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Massachusetts labor rate panel to present ‘all possible solutions,’ no recommendation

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Insurance | Legal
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The special commission created to study auto body labor rates in Massachusetts will not be issuing specific recommendations to the Legislature, the commission’s co-chair said during the panel’s fourth and final meeting on Monday.

Instead, state Rep. James M. Murphy (D-4th Norfolk) said the commission’s report will include a variety of possible solutions to the state’s stagnant labor rate, as suggested by auto body shops, insurers, and other stakeholders.

The report “will include all possible solutions to the issue before us,” he said.

Asked by commission member Bill DeLuca “if there will be any recommendation at the end of the day,” Murphy replied, “It depends. The way I envisioned it would be it’ll be a document containing possible solutions. As I said earlier, I don’t know if there’s one solution here.” The report will be written by the House Committee on Financial Services, he said.

With no further meetings planned, it’s unclear how the commission would be able to adopt specific recommendations.

Murphy called on all stakeholders to submit their proposals by the end of Friday. “It does not have to be a hundred-page treatise. It can be a one-pager … even a paragraph. Less can be more,” he said.

Although the commission has been given until July 1 to issue its report, Murphy suggested that it might be issued much sooner. “Don’t be surprised if it comes out anytime after Friday. I don’t know how to be more clear and specific than that,” he said.

Among the possible solutions, Murphy said, is House Bill 1111, currently before the House Committee on Financial Services. That bill would require insurers to use a minimum rate equal to the rate at the time the Insurance Reform Act passed in 1988, adjusted for inflation. The rate would then be adjusted each year based on the Bureau of Labor Statistics’ Northeast Consumer Price Index, which is the inflation rate for the region that includes Massachusetts.

Proponents of the bill argue that its passage is needed to correct 40 years of rate stagnation in Massachusetts and allow shops to respond to decades of rising costs. At $40 per hour, the allowed labor rate is the lowest among the 50 states.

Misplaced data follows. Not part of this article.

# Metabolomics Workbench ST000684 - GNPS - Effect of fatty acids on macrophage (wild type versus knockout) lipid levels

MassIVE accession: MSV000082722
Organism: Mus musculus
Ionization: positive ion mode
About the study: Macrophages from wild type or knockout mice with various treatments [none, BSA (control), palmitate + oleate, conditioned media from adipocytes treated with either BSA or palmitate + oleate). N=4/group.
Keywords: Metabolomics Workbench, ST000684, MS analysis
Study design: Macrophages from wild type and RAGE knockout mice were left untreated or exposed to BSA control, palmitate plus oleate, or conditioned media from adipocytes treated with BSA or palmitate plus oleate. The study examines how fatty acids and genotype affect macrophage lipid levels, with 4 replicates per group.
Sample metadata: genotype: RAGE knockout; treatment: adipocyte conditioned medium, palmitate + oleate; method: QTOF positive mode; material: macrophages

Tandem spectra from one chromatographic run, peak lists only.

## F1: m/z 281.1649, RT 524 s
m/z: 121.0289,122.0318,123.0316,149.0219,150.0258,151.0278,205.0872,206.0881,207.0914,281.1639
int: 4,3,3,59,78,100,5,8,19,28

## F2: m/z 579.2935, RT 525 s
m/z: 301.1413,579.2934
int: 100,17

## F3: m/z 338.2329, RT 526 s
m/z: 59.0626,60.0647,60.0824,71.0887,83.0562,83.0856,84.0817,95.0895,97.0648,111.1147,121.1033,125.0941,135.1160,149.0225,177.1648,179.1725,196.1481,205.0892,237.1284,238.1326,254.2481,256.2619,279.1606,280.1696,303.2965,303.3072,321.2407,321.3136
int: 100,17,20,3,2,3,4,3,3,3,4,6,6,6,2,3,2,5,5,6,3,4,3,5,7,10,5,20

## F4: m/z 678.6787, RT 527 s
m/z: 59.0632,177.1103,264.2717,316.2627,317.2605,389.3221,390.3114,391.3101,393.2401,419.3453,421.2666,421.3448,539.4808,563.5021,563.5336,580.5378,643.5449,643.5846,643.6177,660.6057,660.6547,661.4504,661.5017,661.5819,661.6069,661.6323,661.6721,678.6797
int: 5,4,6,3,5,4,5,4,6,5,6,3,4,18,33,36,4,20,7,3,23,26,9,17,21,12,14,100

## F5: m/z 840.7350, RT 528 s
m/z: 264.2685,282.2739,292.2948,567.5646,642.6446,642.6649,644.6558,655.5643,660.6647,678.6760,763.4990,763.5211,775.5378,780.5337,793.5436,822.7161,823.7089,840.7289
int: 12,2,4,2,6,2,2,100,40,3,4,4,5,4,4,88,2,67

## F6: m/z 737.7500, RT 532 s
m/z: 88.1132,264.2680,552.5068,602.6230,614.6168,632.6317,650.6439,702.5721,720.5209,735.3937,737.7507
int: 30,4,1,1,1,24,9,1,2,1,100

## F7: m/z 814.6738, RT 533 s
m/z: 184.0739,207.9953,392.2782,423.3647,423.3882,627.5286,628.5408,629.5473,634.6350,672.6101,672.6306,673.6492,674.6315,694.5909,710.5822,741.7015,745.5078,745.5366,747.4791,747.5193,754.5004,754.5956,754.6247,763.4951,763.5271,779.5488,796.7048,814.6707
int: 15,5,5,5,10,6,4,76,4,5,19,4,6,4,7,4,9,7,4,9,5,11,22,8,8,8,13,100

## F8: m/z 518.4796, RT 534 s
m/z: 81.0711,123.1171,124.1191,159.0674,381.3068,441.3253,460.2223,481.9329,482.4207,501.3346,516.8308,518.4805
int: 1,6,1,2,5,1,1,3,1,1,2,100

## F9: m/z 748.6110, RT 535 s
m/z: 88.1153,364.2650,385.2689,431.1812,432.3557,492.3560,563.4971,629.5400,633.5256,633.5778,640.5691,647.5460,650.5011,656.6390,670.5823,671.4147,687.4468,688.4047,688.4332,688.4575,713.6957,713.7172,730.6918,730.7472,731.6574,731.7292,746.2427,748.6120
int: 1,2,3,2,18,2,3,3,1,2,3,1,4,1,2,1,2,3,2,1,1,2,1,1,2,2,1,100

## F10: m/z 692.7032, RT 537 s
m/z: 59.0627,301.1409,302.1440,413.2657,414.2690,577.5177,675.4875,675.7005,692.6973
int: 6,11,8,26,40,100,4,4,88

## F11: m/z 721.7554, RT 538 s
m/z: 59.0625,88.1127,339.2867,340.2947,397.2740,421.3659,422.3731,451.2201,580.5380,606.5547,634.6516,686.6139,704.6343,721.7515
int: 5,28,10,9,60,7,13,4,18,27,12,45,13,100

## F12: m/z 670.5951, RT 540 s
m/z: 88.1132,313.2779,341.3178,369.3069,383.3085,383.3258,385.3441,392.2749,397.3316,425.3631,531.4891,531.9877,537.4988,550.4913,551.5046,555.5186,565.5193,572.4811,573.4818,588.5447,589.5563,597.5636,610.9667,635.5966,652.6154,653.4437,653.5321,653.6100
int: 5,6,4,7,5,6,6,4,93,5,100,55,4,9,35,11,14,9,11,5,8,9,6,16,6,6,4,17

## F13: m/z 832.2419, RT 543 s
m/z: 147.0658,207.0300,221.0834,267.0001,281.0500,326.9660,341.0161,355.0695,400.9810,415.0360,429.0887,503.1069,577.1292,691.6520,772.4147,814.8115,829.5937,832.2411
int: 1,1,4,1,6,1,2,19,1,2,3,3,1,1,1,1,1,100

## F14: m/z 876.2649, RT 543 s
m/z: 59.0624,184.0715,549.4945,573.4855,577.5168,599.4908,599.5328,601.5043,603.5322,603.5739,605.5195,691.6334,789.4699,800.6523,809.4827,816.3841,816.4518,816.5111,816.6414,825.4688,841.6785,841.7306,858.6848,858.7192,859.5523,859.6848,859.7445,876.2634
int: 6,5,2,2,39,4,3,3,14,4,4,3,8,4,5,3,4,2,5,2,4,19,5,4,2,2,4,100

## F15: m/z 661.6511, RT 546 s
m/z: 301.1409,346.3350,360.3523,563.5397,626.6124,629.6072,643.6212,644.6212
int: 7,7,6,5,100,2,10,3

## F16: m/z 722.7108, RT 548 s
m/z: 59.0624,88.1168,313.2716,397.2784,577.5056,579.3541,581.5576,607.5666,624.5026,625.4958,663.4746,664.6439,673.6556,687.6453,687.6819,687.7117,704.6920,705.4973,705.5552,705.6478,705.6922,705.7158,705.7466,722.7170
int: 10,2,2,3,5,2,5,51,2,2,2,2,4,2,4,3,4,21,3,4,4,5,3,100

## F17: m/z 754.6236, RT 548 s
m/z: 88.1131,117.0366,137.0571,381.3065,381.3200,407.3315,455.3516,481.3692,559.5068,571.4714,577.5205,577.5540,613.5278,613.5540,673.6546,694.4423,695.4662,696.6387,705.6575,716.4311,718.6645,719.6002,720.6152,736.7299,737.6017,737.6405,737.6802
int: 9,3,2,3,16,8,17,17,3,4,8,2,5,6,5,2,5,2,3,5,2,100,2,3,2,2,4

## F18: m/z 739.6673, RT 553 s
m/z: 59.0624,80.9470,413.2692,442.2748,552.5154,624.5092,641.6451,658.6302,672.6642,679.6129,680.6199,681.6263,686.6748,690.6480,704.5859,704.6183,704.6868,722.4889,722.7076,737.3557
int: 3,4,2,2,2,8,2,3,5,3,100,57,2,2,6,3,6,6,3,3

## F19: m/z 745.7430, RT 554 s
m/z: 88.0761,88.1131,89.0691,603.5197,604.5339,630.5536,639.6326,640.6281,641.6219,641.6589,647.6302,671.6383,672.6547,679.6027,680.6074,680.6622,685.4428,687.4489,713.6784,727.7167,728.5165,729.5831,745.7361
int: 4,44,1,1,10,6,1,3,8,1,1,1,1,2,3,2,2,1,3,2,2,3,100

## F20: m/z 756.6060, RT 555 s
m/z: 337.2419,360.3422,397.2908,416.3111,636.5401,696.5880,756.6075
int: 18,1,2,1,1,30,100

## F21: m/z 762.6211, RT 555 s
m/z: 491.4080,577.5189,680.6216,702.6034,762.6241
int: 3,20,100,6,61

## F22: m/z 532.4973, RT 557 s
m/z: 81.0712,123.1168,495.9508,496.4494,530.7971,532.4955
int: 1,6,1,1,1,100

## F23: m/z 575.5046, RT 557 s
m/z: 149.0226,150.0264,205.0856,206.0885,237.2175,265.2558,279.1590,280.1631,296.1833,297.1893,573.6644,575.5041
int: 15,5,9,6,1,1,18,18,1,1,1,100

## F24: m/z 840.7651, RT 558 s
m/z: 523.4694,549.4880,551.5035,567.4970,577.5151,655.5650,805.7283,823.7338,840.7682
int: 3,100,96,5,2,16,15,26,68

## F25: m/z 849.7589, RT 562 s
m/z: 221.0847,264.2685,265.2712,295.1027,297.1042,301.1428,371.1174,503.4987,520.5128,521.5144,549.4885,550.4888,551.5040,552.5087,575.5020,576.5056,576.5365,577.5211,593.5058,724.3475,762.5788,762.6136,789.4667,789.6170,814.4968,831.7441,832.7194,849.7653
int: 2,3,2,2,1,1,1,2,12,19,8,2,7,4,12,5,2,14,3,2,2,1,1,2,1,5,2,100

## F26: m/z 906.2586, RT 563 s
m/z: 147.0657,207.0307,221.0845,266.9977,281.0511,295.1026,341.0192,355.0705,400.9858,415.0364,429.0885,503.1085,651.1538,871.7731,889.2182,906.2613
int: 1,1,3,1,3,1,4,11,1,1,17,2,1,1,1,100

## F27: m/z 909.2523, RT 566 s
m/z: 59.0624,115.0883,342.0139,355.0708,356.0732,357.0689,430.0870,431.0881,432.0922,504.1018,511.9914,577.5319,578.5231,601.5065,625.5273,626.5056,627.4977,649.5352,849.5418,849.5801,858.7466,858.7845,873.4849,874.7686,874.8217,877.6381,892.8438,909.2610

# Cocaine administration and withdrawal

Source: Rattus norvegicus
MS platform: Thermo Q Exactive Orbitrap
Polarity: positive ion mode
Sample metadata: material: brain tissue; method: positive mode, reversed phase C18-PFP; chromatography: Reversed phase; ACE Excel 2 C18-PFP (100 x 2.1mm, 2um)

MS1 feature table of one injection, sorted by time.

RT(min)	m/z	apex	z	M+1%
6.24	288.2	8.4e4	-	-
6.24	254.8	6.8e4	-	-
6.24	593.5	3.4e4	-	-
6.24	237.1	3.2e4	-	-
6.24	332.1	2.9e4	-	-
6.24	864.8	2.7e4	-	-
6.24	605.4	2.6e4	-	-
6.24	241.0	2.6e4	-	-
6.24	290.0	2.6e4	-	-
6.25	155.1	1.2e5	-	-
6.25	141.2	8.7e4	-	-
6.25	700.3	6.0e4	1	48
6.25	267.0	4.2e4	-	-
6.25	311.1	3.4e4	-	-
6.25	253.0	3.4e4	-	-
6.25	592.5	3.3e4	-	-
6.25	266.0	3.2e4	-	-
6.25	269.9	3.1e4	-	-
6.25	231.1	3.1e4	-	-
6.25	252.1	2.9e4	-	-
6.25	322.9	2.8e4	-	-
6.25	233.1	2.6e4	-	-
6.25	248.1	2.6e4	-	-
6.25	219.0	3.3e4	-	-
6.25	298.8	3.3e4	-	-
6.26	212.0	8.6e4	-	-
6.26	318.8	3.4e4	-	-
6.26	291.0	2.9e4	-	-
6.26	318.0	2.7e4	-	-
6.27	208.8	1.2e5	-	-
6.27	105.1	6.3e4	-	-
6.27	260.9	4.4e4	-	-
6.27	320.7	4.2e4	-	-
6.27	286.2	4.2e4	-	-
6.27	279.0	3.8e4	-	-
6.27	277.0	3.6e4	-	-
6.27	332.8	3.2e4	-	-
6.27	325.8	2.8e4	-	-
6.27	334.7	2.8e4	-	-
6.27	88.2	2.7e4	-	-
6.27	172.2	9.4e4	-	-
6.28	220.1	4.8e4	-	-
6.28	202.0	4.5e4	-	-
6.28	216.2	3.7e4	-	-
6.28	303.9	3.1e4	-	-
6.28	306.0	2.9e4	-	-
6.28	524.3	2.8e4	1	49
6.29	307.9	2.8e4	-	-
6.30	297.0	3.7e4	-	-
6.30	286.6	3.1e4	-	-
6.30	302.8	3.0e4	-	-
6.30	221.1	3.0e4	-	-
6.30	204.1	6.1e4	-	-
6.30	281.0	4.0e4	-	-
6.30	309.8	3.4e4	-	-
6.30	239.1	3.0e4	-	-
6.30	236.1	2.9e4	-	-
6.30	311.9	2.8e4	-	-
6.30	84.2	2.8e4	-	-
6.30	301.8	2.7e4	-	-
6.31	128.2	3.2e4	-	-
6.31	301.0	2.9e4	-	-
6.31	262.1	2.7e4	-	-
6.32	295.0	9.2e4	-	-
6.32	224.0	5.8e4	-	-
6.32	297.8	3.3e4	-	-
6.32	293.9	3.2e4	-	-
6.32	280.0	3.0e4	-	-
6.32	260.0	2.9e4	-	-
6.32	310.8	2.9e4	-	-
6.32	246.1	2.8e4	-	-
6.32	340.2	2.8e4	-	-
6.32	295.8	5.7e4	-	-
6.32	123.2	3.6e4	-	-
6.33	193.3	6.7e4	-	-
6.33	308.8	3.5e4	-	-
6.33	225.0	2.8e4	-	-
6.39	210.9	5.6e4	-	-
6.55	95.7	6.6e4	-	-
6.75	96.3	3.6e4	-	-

Murphy noted that H. 1111 could be amended or rewritten in committee, to include some of the solutions put forward.

Monday’s meeting was held at Assabet Valley Regional Technical High School, to give commission members an opportunity to visit an auto body repair program. Educators and body shop professionals alike had warned that existing low labor rates are discouraging students from pursuing a career in collision repair.

“The site visit today, I think only emphasizes how important it is that we have to do something for this trade,” said state Rep. Bruce Ayers (D-1st Norfolk), a member of the commission. “It seems to be a dying trade, compared to 15, 20 years ago … when [students] realize the amount of money they need to spend on tools, realize the amount of time and effort you put in, when they graduate they can go into another field and make much more money.”

“I think it says a lot when the average age of an auto body technician today is well into their 50s and 60 years old. The writing’s on the wall there,” Ayers said.

As required, the special commission held two public hearings on labor rates, on Jan. 25 and March 22, both of which were remote and livestreamed. It also has been accepting written testimony, and will continue doing so until 5 p.m. EDT Wednesday.

The written testimony and links to the recorded testimony will be part of the commission’s report, Murphy said.

During the public hearings, speaker after speaker told the commission that auto insurers’ refusal to pay a labor rate of more than $40 over the past 30 years has caused real pain in the collision repair industry, threatened its survival and put members of the public at risk.

That sense of urgency and frustration came through in some of the few comments made during Monday’s meeting.

Commission member Jack Lamborghini of Total Care Accident Repair in Raynham voiced doubt about the adequacy of solutions he expects the insurance industry to offer.